Toyota is rumored to be leveraging the technology from the Mirai hydrogen fuel cell electric vehicle and placing it into a future flagship model of the Lexus LS. The proposed luxury sedan could debut by 2017 with a range possibly just below that of the Mirai and slightly tweaked styling to cool the new components.
Toyota Fuel Cell
Like the very slow drip of water coming from the tailpipe of a hydrogen fuel-cell electric vehicle, information about the first production fuel-cell model from Toyota – slated for 2015 – is coming rather deliberately. The latest is that Toyota might use the Prius badge for the fuel-cell sedan, Auto Guide says, citing comments made by Bill Fay, Toyota's US group vice president and general manager, at the Los Angeles Auto Show earlier this month.
Beginning January 29th, Toyota's FCHV-adv hydrogen fuel cell vehicle will swing into service at Japan's Narita International Airport. By month's end, an undisclosed amount of FCHV-advs will become part of a car-service trial program with All Nippon Airways Co., Ltd. and Welcome-Home Limousine Taxi Service. The FCHV-Advs will be used to transport passengers returning to Japan from Europe and the U.S.
Toyota has joined the Clean Energy Partnership (CEP) in Europe to help promote low- and zero-emission vehicles and related infrastructure. The automaker will be providing five of its Highlander-based FCHV-adv fuel-cell vehicles available for the CEP test fleet in Berlin and Hamburg, Germany. In addition, Toyota and CEP member Total will help to build more hydrogen fueling stations in Germany starting with a completely CO2-free facility at the Berlin-Brandenburg Airport. Several other hydrogen st
Toyota –like Honda, Hyundai and General Motors, among others – remains firmly convinced of the long-term viability of fuel cell vehicles. Toyota has publicly committed to introducing an affordable fuel cell vehicle for retail sale by no later than 2015. In preparation for a market launch, Toyota will begin deploying a fleet of over 100 of its latest fuel cell prototype, the FCHV-adv, in the United States. The Toyota fuel cell vehicles are based on the previous-generation Toyota Highl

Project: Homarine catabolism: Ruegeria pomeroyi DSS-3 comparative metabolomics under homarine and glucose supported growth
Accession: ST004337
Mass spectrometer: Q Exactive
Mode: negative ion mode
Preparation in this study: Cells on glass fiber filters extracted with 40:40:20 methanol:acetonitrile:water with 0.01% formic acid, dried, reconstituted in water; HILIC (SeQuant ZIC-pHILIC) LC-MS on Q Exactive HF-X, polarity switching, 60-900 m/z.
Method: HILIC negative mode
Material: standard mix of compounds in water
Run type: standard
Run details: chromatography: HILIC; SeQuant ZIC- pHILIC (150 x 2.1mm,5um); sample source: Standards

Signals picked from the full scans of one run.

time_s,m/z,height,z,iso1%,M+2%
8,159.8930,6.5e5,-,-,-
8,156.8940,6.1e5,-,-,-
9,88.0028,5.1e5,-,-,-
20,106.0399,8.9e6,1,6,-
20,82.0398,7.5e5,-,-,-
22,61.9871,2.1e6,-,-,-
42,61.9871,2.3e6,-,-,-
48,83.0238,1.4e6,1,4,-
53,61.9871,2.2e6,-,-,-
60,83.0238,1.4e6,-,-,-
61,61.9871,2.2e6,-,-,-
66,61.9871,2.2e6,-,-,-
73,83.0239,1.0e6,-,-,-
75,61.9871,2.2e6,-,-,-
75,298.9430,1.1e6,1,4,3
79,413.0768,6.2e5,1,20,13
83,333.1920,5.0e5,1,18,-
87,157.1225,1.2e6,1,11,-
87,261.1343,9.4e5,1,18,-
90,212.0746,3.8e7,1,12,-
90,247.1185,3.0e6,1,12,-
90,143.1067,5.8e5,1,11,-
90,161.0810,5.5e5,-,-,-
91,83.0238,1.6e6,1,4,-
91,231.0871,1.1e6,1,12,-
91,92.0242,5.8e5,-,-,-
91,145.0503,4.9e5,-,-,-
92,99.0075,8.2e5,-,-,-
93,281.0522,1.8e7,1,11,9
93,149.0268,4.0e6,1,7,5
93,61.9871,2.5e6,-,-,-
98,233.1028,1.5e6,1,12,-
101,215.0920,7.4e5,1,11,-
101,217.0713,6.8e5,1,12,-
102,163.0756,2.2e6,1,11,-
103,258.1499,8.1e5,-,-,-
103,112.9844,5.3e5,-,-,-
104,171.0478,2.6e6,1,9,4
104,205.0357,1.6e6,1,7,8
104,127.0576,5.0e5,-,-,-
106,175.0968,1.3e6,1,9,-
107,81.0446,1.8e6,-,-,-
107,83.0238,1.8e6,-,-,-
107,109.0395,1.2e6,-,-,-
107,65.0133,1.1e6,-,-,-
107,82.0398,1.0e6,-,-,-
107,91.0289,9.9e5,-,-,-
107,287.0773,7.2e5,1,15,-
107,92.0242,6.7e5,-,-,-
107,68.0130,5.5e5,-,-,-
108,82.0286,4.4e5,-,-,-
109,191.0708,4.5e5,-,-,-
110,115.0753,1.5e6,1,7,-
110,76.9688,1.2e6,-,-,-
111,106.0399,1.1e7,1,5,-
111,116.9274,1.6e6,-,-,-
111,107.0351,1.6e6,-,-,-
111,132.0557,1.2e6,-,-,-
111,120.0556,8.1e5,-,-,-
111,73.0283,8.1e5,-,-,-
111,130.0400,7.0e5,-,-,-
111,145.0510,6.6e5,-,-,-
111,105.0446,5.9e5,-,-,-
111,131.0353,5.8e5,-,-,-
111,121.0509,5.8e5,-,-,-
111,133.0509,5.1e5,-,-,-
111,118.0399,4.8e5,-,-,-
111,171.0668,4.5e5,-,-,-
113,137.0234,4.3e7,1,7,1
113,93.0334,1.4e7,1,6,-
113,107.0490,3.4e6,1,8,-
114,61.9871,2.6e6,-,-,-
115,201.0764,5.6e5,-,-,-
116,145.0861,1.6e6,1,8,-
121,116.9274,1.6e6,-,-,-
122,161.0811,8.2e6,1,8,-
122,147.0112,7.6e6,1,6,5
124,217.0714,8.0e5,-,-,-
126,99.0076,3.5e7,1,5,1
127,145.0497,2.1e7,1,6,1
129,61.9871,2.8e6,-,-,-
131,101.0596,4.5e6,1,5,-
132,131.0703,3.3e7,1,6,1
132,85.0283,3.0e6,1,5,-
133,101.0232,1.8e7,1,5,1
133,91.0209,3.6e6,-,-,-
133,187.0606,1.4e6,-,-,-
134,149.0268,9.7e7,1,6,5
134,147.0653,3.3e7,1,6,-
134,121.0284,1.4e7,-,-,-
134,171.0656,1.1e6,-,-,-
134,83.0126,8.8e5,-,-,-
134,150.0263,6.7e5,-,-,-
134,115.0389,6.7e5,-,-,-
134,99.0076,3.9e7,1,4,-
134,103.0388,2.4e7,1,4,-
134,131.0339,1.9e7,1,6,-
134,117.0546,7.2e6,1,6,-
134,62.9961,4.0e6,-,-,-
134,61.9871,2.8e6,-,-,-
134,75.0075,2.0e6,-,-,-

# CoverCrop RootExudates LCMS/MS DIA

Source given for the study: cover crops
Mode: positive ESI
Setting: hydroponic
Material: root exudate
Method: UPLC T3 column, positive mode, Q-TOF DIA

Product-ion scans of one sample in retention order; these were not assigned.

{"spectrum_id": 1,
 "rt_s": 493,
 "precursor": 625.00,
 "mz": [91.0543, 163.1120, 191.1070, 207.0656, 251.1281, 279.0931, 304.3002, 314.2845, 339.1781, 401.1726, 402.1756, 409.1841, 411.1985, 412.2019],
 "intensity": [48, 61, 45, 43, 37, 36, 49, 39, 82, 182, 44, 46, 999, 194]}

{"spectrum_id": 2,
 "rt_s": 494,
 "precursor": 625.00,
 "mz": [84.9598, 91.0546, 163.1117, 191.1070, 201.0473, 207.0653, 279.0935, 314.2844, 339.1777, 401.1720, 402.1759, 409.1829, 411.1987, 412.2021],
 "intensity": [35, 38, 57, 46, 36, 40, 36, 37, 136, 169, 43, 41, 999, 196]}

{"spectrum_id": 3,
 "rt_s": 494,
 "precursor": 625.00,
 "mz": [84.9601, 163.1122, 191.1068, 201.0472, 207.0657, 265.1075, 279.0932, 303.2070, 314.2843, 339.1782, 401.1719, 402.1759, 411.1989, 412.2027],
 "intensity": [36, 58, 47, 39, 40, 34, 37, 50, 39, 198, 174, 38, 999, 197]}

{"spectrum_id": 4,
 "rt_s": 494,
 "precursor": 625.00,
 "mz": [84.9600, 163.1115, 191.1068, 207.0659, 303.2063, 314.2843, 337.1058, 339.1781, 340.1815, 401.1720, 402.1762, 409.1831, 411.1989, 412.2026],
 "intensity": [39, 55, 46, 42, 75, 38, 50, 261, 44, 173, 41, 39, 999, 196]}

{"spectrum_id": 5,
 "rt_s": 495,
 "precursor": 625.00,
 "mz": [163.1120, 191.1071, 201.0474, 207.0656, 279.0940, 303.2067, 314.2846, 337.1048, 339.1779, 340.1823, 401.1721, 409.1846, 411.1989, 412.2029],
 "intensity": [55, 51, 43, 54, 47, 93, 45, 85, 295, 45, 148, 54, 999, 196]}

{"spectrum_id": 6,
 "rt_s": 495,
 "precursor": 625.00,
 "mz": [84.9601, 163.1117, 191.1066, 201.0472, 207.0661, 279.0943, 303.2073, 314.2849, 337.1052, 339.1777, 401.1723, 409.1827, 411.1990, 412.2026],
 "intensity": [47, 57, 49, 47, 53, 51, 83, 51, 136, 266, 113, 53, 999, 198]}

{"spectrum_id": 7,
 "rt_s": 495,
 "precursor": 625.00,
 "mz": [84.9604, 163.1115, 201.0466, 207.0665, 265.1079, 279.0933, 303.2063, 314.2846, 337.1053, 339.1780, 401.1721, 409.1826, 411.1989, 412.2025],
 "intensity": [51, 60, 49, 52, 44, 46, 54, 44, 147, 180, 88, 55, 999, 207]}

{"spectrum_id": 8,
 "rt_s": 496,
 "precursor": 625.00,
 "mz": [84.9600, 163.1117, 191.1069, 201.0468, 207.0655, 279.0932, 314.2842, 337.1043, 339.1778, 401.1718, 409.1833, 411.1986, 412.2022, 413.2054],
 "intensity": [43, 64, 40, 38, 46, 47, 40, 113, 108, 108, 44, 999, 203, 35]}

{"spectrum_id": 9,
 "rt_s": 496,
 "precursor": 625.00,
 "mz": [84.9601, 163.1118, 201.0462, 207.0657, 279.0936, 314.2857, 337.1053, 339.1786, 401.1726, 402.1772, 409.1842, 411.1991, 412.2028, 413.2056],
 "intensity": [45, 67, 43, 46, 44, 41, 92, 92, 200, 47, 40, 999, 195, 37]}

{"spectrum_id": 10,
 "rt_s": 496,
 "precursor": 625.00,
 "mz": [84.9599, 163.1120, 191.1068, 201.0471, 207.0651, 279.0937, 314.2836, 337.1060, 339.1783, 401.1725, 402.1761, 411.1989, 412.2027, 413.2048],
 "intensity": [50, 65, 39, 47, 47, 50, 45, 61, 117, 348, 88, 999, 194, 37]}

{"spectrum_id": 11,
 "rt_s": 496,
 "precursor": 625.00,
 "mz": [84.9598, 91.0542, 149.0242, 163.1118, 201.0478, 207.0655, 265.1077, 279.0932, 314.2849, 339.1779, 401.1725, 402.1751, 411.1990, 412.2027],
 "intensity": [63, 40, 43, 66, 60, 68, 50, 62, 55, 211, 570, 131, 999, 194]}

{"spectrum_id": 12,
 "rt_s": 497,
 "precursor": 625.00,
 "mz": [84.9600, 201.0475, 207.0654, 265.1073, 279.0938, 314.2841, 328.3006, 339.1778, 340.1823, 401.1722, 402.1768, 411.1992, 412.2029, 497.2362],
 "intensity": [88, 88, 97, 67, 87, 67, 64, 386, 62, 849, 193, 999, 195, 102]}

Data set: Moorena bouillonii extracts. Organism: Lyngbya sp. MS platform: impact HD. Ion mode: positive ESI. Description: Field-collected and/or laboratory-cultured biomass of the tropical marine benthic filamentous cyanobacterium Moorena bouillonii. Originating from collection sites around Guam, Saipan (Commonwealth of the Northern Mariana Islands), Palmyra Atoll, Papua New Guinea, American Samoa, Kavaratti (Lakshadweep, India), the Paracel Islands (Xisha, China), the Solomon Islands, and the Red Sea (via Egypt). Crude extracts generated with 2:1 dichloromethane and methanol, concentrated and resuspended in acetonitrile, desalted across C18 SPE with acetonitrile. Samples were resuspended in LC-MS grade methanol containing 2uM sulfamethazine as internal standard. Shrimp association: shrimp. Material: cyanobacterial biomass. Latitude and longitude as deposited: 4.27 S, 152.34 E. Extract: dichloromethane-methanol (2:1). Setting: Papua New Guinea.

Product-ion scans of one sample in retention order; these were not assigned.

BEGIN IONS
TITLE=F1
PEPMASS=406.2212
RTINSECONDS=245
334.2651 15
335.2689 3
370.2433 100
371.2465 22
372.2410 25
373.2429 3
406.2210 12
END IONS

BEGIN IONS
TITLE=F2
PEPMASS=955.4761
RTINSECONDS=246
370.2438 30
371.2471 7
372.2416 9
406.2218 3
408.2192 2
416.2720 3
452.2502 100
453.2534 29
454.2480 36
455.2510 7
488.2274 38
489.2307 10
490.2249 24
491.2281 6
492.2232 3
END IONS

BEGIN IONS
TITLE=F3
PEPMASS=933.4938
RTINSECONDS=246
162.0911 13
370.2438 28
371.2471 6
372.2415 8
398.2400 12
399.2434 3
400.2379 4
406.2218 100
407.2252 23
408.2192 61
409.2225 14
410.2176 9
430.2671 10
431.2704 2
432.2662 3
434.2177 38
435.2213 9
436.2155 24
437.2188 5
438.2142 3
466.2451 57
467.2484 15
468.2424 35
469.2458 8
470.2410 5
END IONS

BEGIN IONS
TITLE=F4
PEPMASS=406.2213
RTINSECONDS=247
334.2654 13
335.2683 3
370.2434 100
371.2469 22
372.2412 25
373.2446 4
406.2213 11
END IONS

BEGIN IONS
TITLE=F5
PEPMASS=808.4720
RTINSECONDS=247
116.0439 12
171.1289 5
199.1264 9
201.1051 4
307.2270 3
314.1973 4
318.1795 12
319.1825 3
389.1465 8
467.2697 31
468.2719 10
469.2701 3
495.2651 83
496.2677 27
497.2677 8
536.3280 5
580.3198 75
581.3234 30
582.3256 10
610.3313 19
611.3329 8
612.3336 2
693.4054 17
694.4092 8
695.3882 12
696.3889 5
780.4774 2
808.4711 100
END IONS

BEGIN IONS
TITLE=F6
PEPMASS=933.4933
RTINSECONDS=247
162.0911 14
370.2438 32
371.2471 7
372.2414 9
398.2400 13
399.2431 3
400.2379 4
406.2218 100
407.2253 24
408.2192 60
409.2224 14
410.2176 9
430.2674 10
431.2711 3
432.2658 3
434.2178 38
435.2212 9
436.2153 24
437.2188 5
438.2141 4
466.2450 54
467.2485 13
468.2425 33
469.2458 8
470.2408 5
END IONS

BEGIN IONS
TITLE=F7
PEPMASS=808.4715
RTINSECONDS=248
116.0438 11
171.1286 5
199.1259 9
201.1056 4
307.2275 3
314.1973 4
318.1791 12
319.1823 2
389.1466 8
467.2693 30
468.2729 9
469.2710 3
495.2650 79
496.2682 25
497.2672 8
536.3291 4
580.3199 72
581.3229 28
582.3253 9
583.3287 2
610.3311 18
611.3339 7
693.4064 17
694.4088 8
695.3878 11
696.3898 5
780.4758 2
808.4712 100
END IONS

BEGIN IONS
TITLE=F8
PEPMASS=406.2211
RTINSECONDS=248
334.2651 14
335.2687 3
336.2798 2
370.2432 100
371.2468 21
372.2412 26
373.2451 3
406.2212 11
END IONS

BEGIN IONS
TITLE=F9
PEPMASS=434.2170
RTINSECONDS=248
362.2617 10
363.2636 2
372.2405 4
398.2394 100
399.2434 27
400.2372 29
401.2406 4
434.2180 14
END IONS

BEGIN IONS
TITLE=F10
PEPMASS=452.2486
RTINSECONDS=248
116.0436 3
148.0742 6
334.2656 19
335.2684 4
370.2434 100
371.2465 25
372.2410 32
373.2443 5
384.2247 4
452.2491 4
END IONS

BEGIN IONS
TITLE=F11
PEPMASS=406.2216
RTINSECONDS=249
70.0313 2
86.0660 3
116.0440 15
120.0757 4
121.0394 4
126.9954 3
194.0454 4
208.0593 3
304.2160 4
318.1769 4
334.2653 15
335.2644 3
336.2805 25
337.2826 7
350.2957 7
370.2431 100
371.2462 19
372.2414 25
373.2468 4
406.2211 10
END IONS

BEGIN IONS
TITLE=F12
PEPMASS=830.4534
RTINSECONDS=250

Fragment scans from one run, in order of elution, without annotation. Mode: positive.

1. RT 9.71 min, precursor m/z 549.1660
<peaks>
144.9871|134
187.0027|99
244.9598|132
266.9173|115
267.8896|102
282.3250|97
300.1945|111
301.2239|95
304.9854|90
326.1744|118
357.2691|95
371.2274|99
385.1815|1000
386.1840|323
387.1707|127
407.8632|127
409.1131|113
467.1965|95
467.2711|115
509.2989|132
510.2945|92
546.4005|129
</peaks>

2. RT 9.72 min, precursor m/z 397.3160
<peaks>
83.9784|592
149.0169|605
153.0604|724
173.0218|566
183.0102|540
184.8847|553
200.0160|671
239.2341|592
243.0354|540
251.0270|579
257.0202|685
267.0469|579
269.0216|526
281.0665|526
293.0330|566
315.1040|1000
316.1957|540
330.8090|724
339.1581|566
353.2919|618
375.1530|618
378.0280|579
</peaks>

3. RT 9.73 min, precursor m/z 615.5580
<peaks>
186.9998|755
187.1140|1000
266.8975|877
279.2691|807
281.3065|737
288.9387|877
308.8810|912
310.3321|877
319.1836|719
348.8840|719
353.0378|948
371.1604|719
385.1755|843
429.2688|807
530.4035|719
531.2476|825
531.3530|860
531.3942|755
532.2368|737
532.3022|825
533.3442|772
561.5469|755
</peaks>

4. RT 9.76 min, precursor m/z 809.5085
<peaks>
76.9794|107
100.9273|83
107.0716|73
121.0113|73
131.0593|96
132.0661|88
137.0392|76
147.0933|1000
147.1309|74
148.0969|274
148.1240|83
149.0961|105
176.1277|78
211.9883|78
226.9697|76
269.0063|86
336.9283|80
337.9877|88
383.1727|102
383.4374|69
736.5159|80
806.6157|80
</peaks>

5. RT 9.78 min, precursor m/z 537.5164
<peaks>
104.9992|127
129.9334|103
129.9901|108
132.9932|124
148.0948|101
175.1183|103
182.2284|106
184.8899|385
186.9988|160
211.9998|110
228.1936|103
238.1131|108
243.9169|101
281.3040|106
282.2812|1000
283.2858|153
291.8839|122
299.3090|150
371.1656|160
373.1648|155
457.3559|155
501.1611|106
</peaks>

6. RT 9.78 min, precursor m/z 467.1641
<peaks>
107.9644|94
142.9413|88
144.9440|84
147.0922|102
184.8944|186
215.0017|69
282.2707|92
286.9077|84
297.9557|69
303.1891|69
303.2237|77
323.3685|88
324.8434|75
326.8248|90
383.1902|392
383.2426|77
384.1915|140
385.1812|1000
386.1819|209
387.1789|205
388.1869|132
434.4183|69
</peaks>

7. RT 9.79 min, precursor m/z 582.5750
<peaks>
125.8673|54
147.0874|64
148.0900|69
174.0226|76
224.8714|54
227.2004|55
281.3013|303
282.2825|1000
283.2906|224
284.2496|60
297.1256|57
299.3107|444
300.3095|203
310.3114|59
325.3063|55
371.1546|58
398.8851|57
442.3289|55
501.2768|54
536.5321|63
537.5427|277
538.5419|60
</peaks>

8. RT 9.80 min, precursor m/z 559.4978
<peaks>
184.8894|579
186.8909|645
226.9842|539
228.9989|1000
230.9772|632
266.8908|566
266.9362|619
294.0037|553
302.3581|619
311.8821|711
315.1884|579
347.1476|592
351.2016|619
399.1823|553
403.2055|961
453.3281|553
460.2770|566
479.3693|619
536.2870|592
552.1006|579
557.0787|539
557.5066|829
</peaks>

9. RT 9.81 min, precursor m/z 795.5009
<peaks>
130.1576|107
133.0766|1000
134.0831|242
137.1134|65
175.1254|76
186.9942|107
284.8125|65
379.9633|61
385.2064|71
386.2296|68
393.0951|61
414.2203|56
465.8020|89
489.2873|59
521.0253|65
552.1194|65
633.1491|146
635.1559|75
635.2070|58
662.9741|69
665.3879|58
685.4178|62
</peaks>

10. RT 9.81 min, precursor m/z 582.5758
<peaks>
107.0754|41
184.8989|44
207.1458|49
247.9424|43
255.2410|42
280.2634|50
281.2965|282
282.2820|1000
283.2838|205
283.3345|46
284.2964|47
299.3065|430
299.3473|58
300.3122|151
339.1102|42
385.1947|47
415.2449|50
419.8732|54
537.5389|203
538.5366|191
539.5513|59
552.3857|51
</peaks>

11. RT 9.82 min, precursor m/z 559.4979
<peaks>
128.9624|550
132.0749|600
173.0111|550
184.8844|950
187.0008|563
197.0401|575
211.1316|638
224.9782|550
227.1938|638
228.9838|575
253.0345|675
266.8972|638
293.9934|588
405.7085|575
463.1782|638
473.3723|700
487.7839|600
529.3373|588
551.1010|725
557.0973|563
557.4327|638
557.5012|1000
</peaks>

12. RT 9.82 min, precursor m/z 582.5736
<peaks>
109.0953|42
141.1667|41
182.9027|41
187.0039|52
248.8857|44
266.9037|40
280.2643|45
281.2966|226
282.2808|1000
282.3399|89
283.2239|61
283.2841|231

In the future, we'll eat all our meals from toothpaste tubes, everyone will be beautiful and healthy, and we won't need cars, what with the proliferation of nuclear-powered jet packs. Prediction is such thorny business, though Toyota isn't making such a fantastical claim by suggesting that each of its vehicles will have a hybrid option available by 2020. Wired's blog seems to agree that by 2020, hybrids will have proliferated like rabbits, and we'll be awash in electron propulsion systems.
In late 2005, Toyota announced a fuel-cell forklift prototype that was to be displayed at major trade shows. The prototype reappeared at the ProMat show in Chicago earlier this month. The next big industrial show is the IMHX in England this March. Again, Toyota will be there with the FCHV-F, a forklift powered by a fuel cell that was developed with Toyota Motors and Toyota Industries. There doesn't some to be any difference in the vehicle or updates to the specifications. Press releases say Toyo
The FCHV (fuel cell hybrid vehicle) bus that's been shuttling passengers around the Central Japan International Airport near Nagoya will soon be expanding its service area. For one, passengers may soon find themselves riding the bus out to their plane on the tarmac. The bus, a project of the Ministry of Economy, Trade and Industry (METI), is fueled up at a demonstration hydrogen fueling station onsite at the airport. Toyota Motor Corporation developed the fuel cell hybrid system for the bus. MET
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